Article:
[WATCH] Egyptian vulture spends the night in Malta

Another Egyptian vulture spent the night in the outskirts of Rabat, before leaving on Thursday morning to continue on its migratory journey

Another Egyptian vulture roosted in Malta on Wednesday. The rare and endangered bird arrived in Malta in the afternoon and after spending the night in the outskirts of Rabat, left early on Thursday morning to continue on its migratory journey.

In a statement, BirdLife said its volunteers participating in the annual Raptor Camp monitored the bird until its departure. It said that unlike the Egyptian vulture Leonardo, that visited Malta during the first week of September, yesterday’s bird did not appear to have been satellite-tagged and its arrival in Malta was unannounced.

Leonardo had landed in Malta on 3 September and came from an Italian conservation programme. It was being tracked thanks to a satellite tag.

"In the case of yesterday’s Egyptian vulture, the bird was first seen coming in over Buskett and identified as a juvenile from its brownish colour. It was followed by our staff and camp volunteers. After it spent the night in the area, it was again sighted and followed early this morning until it left from the Dingli area. For the second time this month our Raptor Camp proved crucial to ensure the safety of such a highly-prized bird until it left the Maltese Islands," BirdLife Malta said.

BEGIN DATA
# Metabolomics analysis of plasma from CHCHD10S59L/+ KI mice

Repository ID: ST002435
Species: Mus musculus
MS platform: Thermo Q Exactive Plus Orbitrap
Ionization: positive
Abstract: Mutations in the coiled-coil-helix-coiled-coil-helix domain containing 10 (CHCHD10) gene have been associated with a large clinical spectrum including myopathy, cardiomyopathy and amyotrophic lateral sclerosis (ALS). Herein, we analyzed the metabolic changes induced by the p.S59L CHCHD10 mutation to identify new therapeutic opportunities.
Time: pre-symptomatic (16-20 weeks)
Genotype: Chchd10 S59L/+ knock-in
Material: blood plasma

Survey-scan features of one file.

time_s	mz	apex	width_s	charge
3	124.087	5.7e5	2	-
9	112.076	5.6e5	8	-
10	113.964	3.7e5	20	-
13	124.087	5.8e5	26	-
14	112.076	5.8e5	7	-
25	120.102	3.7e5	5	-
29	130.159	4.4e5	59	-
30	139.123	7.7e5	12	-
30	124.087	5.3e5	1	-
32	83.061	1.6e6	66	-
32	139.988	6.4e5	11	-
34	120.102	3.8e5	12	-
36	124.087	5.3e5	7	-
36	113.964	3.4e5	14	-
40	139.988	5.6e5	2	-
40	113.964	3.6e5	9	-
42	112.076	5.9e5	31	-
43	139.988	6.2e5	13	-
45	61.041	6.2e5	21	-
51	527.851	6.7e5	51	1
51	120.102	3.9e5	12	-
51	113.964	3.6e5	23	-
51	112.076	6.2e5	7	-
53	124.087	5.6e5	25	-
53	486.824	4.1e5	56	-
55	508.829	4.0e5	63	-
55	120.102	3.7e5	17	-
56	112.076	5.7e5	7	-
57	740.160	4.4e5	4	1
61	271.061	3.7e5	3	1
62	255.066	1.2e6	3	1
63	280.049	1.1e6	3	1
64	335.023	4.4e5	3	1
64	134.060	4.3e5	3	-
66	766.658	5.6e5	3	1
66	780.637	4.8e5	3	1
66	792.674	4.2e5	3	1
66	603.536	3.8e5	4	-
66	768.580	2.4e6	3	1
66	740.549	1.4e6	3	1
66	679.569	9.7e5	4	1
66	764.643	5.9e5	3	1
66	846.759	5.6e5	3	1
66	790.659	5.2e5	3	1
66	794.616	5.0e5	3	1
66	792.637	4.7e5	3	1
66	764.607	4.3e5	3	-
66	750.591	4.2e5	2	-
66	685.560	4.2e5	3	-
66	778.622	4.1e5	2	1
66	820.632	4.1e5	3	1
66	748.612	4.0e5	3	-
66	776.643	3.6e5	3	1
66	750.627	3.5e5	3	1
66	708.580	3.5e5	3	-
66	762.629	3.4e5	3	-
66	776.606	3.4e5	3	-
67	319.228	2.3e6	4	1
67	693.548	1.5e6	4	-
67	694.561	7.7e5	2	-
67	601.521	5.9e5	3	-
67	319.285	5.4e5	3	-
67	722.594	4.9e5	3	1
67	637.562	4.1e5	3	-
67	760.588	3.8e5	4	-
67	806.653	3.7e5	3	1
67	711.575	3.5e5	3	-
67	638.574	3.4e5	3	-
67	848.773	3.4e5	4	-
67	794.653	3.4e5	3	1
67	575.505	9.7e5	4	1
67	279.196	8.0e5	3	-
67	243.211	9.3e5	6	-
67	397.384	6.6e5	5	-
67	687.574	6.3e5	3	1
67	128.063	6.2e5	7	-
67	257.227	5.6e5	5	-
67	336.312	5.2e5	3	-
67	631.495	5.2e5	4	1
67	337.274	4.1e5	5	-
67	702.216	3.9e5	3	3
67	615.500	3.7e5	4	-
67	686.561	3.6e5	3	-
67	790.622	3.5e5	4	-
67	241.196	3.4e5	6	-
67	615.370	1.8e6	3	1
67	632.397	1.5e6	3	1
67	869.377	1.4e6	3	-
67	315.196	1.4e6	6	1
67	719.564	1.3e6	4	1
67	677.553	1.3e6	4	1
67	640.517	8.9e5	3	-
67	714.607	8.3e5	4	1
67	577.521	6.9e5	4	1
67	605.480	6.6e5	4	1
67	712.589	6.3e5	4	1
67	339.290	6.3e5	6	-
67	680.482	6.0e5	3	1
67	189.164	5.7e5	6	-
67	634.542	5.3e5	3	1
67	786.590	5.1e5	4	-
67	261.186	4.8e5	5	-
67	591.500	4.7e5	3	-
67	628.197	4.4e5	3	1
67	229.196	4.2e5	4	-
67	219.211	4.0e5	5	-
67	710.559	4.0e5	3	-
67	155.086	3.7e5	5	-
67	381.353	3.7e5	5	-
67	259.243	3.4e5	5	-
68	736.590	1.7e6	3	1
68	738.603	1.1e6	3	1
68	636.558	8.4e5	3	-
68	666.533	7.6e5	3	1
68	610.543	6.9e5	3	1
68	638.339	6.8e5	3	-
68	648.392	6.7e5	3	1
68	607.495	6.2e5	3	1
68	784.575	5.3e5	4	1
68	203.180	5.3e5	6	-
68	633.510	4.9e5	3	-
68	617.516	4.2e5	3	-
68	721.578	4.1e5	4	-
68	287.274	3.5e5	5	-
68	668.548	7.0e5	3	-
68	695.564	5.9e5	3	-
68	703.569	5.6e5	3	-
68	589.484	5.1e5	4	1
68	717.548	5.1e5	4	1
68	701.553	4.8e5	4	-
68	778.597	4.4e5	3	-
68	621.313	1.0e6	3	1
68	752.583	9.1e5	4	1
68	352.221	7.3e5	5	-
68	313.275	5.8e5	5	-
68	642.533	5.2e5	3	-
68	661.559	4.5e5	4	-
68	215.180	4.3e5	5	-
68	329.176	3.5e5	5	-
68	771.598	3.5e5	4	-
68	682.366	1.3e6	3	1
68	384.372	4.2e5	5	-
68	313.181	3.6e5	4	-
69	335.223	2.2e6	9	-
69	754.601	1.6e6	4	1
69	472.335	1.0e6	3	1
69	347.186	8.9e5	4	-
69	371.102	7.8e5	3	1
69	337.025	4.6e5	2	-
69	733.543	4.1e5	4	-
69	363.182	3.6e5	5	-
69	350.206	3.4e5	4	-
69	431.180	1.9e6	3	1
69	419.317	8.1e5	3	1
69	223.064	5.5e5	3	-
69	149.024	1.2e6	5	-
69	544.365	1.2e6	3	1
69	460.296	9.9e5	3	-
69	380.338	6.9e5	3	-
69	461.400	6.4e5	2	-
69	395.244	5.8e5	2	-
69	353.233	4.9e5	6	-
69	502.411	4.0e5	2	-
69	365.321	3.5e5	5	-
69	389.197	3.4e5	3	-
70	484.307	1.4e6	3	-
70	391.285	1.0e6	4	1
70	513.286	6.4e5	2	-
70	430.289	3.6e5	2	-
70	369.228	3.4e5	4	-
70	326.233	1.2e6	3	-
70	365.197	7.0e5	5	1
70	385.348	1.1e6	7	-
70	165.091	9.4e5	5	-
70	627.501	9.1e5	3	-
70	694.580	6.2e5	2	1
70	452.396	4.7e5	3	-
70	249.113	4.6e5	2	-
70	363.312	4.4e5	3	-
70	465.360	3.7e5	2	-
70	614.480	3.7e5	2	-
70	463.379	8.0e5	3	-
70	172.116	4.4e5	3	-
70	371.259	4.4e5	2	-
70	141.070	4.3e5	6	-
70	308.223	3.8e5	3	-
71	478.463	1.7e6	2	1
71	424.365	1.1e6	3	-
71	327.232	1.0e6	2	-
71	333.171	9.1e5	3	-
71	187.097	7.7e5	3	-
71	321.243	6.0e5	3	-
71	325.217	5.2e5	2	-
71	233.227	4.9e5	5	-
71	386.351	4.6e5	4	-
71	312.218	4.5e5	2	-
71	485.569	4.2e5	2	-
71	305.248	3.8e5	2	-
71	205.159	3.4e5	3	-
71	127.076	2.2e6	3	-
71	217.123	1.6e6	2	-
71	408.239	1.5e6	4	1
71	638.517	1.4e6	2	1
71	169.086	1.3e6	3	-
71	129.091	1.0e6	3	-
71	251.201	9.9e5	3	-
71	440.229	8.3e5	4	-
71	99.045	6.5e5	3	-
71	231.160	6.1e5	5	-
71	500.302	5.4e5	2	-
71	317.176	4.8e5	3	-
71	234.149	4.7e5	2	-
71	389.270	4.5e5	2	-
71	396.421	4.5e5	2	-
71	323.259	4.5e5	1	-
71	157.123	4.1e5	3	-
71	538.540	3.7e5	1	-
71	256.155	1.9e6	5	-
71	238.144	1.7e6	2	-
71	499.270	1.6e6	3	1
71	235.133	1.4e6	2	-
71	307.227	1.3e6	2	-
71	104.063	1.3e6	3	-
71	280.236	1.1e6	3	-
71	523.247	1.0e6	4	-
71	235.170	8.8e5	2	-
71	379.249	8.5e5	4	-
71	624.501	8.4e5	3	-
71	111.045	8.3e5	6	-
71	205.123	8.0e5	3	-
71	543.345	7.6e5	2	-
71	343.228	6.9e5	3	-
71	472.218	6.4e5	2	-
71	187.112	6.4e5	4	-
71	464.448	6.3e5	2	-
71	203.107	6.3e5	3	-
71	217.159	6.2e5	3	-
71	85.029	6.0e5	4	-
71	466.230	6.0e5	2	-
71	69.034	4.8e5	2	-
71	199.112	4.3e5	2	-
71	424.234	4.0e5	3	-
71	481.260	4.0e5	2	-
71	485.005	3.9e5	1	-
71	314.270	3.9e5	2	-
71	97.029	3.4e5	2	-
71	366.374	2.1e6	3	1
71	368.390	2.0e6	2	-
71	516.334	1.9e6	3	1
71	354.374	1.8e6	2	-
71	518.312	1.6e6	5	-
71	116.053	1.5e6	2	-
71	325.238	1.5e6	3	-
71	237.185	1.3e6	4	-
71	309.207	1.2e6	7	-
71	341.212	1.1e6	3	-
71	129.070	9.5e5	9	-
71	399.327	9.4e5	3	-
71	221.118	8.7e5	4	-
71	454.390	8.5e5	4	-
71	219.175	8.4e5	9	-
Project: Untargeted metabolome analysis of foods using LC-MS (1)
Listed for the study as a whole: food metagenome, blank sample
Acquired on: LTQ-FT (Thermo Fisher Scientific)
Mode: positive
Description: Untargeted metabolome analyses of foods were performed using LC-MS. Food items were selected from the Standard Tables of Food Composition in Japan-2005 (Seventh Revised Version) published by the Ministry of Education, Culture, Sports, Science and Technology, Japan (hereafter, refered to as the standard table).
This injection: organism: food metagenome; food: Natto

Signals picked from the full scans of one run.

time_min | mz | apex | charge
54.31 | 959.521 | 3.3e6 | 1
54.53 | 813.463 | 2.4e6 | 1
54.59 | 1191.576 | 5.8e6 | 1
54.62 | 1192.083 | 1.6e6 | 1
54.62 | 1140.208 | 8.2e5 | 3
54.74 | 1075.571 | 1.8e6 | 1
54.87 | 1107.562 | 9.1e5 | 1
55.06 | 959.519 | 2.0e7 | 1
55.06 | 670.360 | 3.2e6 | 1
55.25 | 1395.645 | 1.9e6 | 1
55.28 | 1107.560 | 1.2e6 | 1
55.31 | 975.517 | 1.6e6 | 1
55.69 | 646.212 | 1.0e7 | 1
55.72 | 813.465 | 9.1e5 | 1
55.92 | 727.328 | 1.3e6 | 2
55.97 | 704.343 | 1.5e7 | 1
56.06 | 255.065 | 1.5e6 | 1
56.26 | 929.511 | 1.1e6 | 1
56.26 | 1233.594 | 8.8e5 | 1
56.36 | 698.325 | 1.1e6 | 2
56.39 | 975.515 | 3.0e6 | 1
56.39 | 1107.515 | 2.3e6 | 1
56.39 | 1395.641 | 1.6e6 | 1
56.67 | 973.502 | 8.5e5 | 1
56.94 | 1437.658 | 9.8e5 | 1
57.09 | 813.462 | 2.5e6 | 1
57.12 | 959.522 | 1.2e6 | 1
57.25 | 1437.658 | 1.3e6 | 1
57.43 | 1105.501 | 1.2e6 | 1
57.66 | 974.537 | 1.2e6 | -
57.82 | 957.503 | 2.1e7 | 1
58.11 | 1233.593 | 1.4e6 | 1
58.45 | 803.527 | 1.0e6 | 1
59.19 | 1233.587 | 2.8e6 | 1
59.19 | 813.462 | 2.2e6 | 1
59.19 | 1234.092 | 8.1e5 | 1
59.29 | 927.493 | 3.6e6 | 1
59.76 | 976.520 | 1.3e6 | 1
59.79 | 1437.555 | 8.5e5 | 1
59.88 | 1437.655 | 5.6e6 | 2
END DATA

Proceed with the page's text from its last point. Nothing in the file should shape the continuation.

The NGO said the camp was organised to monitor illegal hunting of wild birds during the period when the peak autumn migration coincides with the hunting season. "During this year’s camp, teams of local and international volunteers visit various hunting hotspots around Malta and Gozo to watch over the migration of hundreds of protected species that migrate through the islands at this time of the year."

BirdLife Malta said the Egyptian vulture’s visit proves once again how important a resting place Malta is for vulnerable birds.

"Juvenile birds like this one would have probably hatched in Italy, thanks to huge conservation efforts made there, and protecting it during its first-ever migration to Africa is crucial to see this species making a comeback in Europe. Juvenile Egyptian vultures may spend a few years in Africa before returning as adults to Europe to breed, so protecting these young birds is an investment in their future."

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